SAN FRANCISCO (Reuters) – Tesla CEO Elon Musk blamed an overreliance on factory robots for sending the electric car maker into “production hell” four years ago, saying humans were better at certain jobs.
How my times have changed.
Texas-based Musk is now rolling out ambitious plans to deploy thousands of human-like robots, known as a Tesla Bot or Optimus, inside its factories, eventually expanding to millions around the world, according to the job openings. A person familiar with the matter said Buzz is building within the company as Tesla holds more internal meetings around bots.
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In the long run, Musk said at a TED Talk that robots could be used in homes, preparing dinner, mowing the lawn, caring for the elderly, and even becoming a “sex mate” or “sex writer.”
According to Musk, who is now touting the company’s vision far beyond the self-driving electric car industry, the value of the robotics business may ultimately be more than Tesla’s revenue.
On “Artificial Intelligence Day” on September 30, Musk said that Tesla will unveil a prototype of its Project Optimus, referring to the powerful and benevolent leader of the Autobots in the Transformers series. He said production could start next year.
Tesla is facing doubts about its ability to demonstrate technological advances that would justify the cost of “general purpose” robots in factories, homes and elsewhere, according to robotics experts, investors and analysts interviewed by Reuters.
Tesla already employs hundreds of robots designed for specific jobs to produce its cars.
Humanoid robots have been developed for decades by Honda Motor Co (7267.T) and Hyundai Motor Co.’s Boston Dynamics unit (005380.KS). Like self-driving cars, robots have trouble in unexpected situations. Read more
“Self-driving cars haven’t proven to be as easy as anyone thinks. It’s the same way with humanoid robots to some extent,” Sean Azimi, head of NASA’s Intelligent Robotics Team, told Reuters.
“If something unexpected happens, resilience and strength in the face of these kinds of changes is very difficult.”
At the “Autonomy” event in 2019, Musk promised one million automated cars by 2020, but he has not yet delivered such a car.
Experts say that Musk’s robots may be able to demonstrate basic abilities at the event, but they will be difficult to impress the public with people’s expectations of humanoid robots.
Nancy Cook, a professor of human systems engineering at Arizona State University, said Tesla’s success would need to show robots doing multiple unwritten actions. Evidence like this could provide a boost to Tesla stock, which is down 25% from its 2021 peak.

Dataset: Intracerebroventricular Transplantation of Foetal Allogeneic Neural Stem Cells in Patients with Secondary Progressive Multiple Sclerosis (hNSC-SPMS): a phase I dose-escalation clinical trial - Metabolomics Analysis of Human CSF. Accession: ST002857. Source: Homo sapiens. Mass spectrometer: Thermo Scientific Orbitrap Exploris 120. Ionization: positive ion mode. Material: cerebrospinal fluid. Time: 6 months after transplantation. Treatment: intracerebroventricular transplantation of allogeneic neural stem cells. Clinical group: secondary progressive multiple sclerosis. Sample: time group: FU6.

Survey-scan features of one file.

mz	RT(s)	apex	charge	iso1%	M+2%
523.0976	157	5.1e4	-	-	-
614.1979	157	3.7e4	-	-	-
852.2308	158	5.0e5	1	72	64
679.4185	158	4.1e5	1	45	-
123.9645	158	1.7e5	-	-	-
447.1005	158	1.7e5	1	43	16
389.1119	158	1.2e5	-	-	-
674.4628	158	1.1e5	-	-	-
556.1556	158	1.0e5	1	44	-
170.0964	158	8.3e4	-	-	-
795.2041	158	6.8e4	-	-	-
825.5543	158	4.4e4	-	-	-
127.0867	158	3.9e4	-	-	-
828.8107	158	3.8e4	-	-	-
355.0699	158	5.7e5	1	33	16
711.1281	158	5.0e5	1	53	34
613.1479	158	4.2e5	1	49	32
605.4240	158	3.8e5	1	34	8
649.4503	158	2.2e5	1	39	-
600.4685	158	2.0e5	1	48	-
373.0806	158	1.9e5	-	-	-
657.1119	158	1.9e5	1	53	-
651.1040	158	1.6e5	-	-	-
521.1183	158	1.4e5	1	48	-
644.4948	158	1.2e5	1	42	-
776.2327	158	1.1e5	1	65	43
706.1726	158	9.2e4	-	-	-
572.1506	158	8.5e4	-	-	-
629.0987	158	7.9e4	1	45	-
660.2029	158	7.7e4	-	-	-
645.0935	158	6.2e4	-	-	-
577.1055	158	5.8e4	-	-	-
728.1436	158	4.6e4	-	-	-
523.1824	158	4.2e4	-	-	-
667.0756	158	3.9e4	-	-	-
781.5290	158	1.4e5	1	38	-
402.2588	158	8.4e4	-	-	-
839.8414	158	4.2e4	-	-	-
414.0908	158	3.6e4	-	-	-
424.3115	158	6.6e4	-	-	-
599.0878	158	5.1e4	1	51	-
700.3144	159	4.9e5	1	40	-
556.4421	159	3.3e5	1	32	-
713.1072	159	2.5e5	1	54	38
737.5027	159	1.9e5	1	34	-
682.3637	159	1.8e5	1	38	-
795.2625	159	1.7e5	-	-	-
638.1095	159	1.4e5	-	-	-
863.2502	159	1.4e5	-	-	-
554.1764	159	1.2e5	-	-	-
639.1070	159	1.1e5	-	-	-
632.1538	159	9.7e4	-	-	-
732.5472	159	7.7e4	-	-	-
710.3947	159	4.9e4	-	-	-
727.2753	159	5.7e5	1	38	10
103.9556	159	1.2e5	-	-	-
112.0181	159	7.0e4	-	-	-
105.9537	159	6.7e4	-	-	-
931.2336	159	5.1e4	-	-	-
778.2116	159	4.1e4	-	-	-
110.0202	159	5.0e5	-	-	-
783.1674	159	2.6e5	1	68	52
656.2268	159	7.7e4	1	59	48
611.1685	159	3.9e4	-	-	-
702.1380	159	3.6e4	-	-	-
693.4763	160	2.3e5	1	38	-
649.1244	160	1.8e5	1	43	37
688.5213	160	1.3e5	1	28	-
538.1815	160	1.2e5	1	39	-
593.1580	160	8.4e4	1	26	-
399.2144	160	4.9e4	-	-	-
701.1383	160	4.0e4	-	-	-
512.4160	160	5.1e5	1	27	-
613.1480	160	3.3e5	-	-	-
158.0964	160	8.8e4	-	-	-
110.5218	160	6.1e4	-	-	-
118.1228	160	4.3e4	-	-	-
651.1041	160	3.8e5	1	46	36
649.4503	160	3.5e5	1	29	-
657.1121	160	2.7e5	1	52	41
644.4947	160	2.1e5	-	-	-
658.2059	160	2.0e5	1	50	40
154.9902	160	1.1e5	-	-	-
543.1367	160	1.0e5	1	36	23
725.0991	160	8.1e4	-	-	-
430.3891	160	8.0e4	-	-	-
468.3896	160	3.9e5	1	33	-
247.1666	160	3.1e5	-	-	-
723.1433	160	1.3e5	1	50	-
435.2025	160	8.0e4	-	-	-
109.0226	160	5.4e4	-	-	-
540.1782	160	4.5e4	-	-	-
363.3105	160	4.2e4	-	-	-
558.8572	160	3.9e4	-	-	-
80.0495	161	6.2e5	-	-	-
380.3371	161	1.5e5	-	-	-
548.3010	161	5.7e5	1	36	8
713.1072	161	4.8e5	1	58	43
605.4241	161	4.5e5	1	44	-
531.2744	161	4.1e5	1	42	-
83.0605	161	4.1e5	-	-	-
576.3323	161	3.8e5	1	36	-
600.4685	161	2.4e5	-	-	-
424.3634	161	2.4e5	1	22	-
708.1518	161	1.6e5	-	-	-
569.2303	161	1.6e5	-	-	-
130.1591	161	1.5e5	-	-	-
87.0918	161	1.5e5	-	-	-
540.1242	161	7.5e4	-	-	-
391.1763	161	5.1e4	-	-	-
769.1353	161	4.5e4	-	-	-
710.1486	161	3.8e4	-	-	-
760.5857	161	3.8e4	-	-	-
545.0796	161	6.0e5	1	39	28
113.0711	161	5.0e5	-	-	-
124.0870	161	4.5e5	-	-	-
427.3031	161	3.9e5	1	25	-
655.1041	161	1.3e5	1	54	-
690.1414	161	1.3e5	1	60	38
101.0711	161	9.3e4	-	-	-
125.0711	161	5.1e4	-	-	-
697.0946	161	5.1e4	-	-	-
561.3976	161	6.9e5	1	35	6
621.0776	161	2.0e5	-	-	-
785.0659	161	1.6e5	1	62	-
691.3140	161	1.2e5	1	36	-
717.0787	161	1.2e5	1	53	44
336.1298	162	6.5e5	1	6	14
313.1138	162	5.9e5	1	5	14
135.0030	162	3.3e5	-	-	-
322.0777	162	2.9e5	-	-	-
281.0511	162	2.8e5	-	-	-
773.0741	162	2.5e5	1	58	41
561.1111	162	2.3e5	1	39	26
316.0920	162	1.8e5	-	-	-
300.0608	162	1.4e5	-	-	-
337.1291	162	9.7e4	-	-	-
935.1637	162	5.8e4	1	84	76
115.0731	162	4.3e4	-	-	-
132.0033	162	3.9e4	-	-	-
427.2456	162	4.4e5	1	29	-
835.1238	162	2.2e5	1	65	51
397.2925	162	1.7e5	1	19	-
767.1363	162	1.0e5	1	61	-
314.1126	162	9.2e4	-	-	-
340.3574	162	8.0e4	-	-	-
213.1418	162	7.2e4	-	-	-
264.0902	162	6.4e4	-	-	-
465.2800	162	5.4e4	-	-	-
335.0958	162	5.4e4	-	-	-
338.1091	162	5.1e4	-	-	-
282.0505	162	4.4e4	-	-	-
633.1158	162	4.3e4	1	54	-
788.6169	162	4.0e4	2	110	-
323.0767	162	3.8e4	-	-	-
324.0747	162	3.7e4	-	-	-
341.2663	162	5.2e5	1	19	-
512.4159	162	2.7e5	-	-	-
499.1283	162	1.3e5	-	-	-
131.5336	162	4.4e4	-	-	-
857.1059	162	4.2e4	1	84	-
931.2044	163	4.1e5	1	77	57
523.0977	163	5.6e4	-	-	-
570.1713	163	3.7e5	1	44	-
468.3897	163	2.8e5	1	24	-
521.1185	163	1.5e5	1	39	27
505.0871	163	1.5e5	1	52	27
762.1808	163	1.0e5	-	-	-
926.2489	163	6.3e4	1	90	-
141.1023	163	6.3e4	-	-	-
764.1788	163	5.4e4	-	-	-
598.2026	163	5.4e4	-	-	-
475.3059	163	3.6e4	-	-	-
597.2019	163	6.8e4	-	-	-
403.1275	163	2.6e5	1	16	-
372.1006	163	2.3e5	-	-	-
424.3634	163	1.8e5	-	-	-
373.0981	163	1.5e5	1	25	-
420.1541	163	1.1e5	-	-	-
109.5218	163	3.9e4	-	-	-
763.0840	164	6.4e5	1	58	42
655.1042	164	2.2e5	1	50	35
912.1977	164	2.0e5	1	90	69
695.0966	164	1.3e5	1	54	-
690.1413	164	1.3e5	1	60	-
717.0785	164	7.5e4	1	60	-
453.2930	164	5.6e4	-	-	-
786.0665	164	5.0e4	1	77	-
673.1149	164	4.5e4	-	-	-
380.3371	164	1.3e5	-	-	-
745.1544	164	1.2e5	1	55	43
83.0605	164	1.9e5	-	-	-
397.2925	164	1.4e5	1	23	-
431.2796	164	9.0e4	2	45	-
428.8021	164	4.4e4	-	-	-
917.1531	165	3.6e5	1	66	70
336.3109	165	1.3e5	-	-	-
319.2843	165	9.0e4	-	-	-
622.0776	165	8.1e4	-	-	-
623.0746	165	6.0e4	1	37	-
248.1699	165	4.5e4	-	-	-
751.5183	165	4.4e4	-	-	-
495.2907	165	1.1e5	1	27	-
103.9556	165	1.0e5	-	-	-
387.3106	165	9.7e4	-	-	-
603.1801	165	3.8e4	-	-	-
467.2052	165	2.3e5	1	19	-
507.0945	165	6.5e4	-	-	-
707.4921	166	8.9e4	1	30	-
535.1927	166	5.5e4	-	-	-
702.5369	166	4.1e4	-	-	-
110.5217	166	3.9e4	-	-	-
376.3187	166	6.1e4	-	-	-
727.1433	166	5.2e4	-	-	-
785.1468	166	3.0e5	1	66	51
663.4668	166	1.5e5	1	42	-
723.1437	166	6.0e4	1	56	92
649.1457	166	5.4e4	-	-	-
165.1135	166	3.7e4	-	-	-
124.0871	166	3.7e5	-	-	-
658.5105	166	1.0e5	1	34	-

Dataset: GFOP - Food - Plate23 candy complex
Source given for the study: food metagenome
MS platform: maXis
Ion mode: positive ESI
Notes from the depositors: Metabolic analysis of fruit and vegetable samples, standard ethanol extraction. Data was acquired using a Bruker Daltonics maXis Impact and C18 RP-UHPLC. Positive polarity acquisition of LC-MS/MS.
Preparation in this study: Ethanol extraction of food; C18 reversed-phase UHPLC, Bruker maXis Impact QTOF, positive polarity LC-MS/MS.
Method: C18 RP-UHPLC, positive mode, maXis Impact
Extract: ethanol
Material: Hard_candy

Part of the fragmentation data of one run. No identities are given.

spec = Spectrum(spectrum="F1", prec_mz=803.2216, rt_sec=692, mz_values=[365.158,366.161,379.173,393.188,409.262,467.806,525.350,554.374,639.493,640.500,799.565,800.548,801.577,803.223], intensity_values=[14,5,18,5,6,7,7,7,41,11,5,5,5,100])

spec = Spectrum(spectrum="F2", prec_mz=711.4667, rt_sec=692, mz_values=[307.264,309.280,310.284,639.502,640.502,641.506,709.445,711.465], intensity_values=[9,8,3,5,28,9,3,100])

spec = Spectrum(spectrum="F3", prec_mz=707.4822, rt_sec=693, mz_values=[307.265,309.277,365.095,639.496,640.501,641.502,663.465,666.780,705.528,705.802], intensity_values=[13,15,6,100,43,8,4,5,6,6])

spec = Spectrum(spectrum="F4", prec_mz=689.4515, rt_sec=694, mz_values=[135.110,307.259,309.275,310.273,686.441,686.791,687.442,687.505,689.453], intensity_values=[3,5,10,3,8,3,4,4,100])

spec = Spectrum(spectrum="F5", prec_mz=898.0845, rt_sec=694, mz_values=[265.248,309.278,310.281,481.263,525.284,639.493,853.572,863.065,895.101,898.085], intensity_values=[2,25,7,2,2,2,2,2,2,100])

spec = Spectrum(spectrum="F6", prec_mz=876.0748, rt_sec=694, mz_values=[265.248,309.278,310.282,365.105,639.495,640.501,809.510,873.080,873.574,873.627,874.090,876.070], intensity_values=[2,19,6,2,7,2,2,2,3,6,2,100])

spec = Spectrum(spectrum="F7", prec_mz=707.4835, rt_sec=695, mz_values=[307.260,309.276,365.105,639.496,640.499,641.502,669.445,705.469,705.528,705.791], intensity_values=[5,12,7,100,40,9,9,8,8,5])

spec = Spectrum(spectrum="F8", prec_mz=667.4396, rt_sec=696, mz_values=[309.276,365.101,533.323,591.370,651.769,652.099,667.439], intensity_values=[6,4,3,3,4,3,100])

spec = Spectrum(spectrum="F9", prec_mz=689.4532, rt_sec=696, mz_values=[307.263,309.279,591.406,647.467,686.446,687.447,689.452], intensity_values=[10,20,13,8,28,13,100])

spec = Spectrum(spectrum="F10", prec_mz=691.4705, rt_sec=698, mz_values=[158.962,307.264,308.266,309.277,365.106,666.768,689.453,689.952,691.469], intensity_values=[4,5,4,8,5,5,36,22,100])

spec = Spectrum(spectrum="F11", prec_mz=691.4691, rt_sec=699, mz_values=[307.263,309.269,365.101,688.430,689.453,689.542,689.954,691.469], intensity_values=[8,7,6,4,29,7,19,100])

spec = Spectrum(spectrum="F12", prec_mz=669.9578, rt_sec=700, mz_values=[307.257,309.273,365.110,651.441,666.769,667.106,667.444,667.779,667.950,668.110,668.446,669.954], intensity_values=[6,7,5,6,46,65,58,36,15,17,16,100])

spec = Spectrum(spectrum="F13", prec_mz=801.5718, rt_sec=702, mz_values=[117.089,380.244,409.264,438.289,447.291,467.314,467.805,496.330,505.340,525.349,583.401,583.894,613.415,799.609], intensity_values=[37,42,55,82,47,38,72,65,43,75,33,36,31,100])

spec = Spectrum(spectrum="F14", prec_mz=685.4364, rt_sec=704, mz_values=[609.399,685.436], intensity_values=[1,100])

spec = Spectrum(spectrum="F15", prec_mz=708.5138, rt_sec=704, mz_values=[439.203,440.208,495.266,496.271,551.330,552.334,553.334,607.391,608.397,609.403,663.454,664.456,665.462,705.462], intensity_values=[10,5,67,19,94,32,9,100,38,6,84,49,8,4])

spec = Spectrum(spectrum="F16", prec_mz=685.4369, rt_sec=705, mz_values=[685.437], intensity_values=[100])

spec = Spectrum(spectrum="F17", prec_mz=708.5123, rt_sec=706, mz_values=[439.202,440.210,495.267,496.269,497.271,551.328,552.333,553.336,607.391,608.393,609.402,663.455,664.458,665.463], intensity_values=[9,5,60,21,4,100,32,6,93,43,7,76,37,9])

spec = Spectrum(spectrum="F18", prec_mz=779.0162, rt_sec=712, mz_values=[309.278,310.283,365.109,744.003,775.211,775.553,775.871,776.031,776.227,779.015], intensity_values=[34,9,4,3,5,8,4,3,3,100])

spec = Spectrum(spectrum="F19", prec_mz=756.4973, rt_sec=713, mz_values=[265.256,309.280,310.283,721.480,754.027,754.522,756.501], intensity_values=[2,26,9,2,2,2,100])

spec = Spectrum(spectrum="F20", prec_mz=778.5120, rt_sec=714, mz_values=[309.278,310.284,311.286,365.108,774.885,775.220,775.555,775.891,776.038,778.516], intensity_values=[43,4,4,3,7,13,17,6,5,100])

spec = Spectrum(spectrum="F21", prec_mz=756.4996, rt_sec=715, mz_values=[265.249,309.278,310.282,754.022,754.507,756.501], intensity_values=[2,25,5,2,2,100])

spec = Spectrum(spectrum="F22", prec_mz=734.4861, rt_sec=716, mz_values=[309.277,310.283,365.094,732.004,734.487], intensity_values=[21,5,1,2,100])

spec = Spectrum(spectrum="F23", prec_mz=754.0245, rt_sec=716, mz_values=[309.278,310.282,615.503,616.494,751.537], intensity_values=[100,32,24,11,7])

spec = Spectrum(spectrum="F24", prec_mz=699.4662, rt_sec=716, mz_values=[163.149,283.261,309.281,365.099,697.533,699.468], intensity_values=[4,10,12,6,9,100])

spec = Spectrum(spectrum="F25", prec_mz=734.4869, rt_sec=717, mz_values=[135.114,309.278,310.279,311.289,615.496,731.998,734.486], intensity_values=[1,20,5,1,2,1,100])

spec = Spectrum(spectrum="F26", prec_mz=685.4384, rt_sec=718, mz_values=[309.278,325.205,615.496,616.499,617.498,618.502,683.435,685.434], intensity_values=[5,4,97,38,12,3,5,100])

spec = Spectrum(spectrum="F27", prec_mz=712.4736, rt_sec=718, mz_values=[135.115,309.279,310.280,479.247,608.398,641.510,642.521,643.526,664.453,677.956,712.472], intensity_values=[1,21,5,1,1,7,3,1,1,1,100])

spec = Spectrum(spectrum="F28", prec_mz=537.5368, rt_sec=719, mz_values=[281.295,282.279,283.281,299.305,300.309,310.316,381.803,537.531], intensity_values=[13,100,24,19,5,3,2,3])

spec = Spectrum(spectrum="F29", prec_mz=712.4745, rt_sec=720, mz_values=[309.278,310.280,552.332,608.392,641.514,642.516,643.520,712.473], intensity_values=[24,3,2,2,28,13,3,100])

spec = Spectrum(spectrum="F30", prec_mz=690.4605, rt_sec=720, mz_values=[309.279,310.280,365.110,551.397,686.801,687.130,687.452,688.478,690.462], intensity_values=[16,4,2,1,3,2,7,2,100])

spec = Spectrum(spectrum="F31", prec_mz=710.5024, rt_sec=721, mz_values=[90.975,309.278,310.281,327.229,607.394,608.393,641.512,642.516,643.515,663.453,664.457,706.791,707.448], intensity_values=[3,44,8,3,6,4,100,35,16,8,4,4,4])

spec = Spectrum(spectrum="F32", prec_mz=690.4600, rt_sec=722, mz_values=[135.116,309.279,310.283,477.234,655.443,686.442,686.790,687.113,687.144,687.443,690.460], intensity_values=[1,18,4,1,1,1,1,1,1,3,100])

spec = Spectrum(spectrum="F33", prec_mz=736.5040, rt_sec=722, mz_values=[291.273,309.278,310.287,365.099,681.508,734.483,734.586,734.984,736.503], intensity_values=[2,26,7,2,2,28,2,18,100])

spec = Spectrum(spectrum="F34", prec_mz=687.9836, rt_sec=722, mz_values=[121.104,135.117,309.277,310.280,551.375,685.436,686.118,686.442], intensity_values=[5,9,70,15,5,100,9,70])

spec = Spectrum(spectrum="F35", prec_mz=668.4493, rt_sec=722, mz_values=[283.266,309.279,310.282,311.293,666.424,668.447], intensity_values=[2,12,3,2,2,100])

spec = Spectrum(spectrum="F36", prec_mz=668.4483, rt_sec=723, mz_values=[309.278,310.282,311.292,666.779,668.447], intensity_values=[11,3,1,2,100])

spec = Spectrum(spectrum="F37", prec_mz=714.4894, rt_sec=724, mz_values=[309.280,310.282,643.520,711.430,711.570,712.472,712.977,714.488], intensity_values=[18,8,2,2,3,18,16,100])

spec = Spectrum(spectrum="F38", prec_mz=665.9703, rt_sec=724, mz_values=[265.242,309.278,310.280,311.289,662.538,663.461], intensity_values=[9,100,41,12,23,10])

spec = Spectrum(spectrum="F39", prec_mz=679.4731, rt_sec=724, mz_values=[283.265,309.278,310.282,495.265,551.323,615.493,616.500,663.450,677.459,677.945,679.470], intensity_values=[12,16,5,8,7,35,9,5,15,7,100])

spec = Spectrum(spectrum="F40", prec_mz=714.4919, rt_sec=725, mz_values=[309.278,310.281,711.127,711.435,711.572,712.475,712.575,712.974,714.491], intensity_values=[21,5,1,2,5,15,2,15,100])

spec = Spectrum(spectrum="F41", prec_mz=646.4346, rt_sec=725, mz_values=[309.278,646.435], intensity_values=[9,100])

“If you make the robot walk around, or make the robots dance, that’s already done. It’s not that impressive,” she said.
Tesla did not respond to a Reuters request for comment, but Musk has in the past proven skeptics wrong, launching the electric car market and founding a rocket company, SpaceX, even though some product launches were behind schedule.
Experience at home
Initially, Optimus will do boring or dangerous jobs, including moving parts around its plants, according to Musk.
Musk acknowledged that humanoid robots do not have enough intelligence to navigate the real world without explicit instructions.
But he said Tesla could leverage its expertise in artificial intelligence and key components to develop and produce smart, but less expensive, robots on a large scale.
Tesla is hiring a spree for people to work on two-pedal robots, with about 20 job openings on the “Tesla Bot” including jobs for designing key robot parts such as “actuators”.
“The code you will write will eventually run in millions of human-like robots around the world and will therefore be adhered to to high quality standards,” said one of the job postings.
Tesla has more than 2 million cars on the road.
The technology is now “starting to turn the corner,” said Jonathan Hurst, chief technology officer of Agility Robotics, a humanoid robotics company founded in 2015.
“Certainly one of the important measures of success is do they make money out of it,” he told Reuters, referring to Tesla’s robotics efforts.
Analysts see pageant more than product. “It’s all part of distracting people and giving them the next shiny thing to chase,” said Sam Abu Alsameed, analyst at Guidehouse Insights.
“Investors aren’t excited about Optimus,” said Jane Munster, managing partner at venture capital firm Loup Ventures, which owns Tesla stock. “It’s just such a low probability that it works at scale,” he said, noting that it’s “infinitely harder than self-driving cars.”
Then there is Musk’s own experience with robots in the factory.
During the 2018 production run, Musk specifically pointed to problems with the “fluff robot,” an assembly robot that failed to perform the simple tasks that human hands can do — picking up bits of “fluff” and placing them on batteries.
He said the cost of having technicians maintain the complex robot far exceeded the cost of hiring someone to do the assembly.
Robot fuzz “is a funny example but makes the point that autonomy often isn’t generalized well, so dealing with unpredictable soft materials like hard parts was a huge problem,” said Aaron Johnson, a mechanic and engineering professor at Carnegie. Mellon.
“Human hands are much better at doing this,” Musk said.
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Reporting from Hyunjoo Jin; Editing by Peter Henderson, Ben Klayman and Lisa Schumaker
Our criteria: Thomson Reuters Trust Principles.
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